Adding the Patient to the Interoperability Definition

Apr 11, 2019 11:27:08 AM / by Debi Willis, CEO and Founder, PatientLink; part of the HIMSS Interoperability Showcase™ initiative

The HIMSS Interoperability Showcase, part of the HIMSS Global Conference & Exhibition, demonstrates interoperability – the ability for different technology systems to communicate – in real-time with actual products in the marketplace. The following guest post shares the impact seamless data exchange can have on patients, providers and caregivers.

Including patients in interoperability is not just a good idea, it is necessary for patient safety.

It wasn’t that long ago that most people had one doctor for all their illnesses. They saw the same doctor for their stomach problems, heart problems, and sometimes even to deliver their babies.

As healthcare has specialized, we now have a doctor for practically every organ of our body. As a result, our medical records are fractured and scattered across all those doctors, with most of them not having information from our other doctors. This splintering of our medical records is not just difficult on the patients and providers, it is a real serious safety issue.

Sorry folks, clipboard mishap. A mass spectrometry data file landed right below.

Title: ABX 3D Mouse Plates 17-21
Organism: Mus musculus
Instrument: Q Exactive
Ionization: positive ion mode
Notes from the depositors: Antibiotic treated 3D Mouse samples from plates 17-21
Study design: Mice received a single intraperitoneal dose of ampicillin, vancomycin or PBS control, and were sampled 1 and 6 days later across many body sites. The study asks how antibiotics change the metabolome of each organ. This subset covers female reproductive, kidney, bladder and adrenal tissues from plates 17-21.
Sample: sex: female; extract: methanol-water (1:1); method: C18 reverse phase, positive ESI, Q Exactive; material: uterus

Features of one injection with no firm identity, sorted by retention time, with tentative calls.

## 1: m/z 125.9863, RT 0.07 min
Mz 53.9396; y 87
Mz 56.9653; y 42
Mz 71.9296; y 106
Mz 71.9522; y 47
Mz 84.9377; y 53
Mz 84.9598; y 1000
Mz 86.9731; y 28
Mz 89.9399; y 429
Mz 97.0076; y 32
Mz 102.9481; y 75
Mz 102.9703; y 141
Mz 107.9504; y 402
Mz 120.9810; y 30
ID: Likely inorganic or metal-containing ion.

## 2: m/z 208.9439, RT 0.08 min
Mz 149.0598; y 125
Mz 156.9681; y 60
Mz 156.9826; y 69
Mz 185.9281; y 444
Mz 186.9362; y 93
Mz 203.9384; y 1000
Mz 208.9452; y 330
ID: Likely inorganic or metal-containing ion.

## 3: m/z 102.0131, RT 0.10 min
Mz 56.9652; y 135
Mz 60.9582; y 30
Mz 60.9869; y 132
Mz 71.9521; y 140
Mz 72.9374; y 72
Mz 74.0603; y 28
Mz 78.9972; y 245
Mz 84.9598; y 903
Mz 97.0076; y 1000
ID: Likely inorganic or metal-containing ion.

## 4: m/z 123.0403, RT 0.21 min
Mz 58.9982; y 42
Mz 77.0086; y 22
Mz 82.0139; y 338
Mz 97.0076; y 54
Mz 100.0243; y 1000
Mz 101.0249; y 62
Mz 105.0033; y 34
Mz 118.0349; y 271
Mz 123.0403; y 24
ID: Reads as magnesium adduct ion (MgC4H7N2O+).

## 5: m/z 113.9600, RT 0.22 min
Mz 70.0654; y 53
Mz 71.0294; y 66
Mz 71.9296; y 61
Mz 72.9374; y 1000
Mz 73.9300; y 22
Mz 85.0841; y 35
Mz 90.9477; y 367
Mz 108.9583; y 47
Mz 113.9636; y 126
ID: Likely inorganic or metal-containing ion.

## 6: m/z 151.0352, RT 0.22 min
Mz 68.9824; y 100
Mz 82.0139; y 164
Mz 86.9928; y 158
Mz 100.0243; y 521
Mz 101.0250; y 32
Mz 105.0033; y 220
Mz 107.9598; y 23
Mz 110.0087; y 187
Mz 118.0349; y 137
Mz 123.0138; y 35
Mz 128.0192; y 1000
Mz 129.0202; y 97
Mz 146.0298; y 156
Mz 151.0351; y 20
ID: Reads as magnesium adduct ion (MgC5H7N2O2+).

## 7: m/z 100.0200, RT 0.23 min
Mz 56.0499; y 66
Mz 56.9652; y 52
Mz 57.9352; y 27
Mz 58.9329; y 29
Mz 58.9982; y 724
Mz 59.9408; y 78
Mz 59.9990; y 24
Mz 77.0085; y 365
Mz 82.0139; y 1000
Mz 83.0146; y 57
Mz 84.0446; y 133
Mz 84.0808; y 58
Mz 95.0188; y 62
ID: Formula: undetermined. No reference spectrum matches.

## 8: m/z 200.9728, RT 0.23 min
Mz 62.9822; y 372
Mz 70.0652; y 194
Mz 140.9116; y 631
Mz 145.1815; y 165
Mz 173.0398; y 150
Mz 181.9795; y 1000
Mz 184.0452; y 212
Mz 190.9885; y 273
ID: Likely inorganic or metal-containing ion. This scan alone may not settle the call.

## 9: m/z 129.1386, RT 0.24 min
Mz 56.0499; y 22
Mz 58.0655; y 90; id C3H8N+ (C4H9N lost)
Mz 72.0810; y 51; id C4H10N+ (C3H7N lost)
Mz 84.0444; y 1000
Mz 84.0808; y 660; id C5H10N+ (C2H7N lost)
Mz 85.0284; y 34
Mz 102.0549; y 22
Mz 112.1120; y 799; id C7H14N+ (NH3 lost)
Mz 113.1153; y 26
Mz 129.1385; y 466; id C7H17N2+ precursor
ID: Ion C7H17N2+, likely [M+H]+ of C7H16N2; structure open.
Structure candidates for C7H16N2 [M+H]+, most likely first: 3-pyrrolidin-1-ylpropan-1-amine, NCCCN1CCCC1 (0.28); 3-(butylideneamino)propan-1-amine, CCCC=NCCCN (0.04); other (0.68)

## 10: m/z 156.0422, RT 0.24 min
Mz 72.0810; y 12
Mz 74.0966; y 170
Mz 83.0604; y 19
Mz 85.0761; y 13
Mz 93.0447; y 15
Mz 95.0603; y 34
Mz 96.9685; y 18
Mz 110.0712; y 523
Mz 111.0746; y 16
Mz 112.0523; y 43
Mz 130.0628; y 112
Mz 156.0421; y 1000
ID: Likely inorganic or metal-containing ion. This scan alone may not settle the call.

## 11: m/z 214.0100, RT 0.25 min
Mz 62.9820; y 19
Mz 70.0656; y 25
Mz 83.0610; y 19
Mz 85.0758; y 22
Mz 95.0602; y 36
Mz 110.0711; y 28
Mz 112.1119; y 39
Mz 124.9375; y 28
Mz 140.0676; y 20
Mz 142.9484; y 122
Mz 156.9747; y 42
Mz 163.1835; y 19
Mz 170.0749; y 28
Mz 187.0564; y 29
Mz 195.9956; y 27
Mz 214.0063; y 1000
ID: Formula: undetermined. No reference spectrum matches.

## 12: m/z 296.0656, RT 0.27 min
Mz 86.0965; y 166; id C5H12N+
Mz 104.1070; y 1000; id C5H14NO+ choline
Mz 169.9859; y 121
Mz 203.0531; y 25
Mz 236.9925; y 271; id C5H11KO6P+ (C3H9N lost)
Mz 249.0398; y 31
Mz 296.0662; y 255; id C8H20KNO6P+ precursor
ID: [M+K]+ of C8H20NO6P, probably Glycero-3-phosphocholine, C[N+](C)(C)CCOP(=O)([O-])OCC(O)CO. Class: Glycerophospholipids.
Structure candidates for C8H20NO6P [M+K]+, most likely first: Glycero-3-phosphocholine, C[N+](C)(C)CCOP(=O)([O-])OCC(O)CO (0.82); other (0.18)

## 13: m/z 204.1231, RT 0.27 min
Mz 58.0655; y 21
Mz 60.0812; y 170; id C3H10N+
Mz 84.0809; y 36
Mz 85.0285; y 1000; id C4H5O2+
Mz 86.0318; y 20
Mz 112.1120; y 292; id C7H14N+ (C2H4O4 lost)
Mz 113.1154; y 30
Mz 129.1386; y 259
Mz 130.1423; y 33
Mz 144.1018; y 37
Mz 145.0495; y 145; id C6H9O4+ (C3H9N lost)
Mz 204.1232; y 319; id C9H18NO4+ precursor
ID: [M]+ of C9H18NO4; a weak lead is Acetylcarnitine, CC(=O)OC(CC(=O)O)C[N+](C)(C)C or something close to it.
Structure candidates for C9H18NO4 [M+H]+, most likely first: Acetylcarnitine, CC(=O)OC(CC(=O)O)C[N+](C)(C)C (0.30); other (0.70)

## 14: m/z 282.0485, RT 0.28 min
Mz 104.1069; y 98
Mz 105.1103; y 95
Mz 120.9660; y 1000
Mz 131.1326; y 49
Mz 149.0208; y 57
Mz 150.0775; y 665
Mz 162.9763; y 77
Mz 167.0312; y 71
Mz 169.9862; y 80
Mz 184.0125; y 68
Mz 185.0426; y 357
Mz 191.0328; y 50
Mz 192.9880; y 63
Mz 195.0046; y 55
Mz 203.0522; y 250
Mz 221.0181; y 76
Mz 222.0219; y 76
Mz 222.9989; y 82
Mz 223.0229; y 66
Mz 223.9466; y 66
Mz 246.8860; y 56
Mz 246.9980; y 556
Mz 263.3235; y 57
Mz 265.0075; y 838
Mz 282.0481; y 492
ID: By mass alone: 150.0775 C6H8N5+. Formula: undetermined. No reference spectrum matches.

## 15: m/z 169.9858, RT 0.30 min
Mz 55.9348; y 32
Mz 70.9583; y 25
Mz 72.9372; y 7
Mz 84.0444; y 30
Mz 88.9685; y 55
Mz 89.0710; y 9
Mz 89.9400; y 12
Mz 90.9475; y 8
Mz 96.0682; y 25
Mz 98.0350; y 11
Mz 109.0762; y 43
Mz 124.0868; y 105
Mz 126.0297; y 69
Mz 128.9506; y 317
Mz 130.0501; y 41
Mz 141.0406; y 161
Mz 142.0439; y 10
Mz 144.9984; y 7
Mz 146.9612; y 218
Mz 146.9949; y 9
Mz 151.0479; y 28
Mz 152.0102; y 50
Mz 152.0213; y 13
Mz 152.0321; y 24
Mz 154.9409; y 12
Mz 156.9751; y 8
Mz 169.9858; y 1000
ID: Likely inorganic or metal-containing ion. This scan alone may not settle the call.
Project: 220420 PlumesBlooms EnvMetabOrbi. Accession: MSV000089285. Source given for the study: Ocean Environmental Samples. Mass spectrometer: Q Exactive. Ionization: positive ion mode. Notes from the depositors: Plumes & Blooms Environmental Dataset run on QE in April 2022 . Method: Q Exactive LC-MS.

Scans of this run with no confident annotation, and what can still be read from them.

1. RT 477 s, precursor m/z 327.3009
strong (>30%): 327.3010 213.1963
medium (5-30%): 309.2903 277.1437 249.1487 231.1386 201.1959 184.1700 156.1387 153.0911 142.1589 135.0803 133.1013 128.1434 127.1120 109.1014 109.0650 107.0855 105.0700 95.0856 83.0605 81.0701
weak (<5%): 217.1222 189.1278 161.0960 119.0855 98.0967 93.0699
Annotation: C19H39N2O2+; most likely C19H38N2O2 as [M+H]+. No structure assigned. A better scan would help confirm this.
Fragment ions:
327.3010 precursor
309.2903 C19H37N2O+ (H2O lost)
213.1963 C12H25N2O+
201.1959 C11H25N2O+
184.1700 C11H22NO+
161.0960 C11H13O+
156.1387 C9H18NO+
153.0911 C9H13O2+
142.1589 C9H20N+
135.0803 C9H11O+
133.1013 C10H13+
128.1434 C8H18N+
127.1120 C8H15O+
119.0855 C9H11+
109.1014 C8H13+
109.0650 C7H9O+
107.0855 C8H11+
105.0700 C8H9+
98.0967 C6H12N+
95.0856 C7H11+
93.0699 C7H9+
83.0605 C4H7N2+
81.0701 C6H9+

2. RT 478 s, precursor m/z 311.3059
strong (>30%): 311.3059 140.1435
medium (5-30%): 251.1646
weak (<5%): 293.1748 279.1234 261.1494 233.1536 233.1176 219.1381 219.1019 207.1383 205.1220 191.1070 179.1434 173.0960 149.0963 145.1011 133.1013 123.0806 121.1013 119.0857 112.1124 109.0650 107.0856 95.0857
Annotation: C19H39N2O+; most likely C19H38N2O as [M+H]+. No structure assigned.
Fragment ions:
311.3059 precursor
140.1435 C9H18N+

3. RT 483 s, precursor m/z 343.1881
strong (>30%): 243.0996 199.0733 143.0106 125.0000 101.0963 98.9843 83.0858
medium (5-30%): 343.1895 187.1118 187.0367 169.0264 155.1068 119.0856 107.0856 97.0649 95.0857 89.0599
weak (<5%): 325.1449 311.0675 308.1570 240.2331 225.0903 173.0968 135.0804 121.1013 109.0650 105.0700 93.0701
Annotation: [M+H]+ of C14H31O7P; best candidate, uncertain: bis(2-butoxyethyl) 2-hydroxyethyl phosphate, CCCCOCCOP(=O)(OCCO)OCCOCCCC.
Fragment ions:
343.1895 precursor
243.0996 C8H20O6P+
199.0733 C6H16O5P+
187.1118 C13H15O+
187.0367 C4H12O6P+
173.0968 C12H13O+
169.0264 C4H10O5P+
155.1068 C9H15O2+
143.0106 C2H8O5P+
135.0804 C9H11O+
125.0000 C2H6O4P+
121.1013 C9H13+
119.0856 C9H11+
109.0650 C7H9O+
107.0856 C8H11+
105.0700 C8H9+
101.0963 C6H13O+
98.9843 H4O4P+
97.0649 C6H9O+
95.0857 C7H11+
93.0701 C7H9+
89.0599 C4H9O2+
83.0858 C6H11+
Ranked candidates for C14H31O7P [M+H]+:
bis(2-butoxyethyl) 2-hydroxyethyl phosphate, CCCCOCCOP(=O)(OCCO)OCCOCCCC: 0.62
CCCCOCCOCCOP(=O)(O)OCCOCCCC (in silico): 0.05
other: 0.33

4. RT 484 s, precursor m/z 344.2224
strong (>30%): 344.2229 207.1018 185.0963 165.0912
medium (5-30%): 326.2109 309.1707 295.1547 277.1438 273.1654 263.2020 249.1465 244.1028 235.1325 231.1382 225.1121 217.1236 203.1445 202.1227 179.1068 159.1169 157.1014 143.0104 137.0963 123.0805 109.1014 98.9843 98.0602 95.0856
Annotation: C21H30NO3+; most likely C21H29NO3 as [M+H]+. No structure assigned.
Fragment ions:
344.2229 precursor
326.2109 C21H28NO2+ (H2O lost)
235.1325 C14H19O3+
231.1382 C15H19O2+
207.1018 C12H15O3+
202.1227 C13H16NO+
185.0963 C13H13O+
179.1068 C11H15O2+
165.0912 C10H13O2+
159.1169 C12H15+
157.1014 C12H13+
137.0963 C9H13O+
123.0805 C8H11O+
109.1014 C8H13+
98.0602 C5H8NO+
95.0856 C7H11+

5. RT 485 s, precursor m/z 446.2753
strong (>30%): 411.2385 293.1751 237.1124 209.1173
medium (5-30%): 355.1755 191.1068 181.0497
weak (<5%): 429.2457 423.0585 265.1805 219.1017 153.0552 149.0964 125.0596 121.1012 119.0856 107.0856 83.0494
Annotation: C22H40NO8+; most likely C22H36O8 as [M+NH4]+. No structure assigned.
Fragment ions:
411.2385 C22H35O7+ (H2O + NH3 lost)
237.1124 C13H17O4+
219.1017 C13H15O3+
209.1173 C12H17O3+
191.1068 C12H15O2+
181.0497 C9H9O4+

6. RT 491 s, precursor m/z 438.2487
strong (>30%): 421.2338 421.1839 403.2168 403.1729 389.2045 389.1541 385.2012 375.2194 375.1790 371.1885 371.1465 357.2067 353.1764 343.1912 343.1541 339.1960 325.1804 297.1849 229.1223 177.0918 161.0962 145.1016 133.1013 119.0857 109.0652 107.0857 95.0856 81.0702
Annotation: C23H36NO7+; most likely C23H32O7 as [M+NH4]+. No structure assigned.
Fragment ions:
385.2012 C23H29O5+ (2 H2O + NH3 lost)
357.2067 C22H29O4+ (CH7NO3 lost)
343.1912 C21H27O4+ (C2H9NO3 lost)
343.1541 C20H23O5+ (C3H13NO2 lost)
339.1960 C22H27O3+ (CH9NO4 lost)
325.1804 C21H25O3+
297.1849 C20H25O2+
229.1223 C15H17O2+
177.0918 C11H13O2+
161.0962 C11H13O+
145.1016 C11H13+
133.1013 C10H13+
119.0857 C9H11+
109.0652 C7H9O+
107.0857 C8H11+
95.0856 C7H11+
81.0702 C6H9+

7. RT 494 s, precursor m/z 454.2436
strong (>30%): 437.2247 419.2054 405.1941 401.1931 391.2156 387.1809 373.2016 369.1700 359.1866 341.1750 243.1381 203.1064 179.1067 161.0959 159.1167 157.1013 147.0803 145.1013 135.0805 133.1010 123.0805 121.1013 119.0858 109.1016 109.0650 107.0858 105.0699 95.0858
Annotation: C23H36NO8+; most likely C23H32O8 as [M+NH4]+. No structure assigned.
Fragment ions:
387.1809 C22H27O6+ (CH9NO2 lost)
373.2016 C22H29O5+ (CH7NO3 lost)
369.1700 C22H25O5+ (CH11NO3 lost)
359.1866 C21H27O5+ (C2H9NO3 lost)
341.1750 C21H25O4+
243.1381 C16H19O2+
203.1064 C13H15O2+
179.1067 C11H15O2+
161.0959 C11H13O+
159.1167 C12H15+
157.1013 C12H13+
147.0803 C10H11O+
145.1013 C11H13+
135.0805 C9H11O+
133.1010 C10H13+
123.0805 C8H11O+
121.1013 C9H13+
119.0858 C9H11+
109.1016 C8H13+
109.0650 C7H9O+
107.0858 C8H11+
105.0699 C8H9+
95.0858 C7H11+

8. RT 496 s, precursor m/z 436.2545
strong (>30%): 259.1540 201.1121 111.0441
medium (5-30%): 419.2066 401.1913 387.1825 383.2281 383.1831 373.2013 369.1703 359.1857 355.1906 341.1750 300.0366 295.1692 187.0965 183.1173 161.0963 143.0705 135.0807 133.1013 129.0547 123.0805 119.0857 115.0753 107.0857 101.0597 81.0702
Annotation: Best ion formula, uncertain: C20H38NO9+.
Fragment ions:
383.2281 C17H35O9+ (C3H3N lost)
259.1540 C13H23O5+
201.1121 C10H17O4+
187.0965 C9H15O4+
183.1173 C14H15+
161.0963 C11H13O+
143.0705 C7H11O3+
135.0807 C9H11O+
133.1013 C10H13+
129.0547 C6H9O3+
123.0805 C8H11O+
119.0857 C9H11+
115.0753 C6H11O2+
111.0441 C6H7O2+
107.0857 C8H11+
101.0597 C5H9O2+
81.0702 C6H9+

A recent study from Johns Hopkins stated that medical errors are now the third-leading cause of death in the U.S. Of the eight common root causes of medical errors, communication problems and inadequate information flow are listed as the top reasons.

With the multiplication of care providers for a single person, the chances for incorrect or incomplete information in their medical records increases. For example, I once had a care provider that indicated I was on a medication that I was never prescribed nor used. Each time I visited my doctor over a two-year period, I asked the nurse rooming me to please remove the incorrect medication. Each time I was assured it would be removed and it wasn’t. Numerous similar stories are shared with me when I speak about errors in the medical record. It is a widespread and serious issue.

As engaged consumers and patients, we MUST be the guardian of our data if we want to assure it is correct. After all, this is the information they are using to treat us. When the patient serves as the hub for information exchange, they are empowered to make sure that their care providers have all their information – and that it is correct.

Make sure your care providers know you, the patient, expect to be included in their definition of “Interoperability.”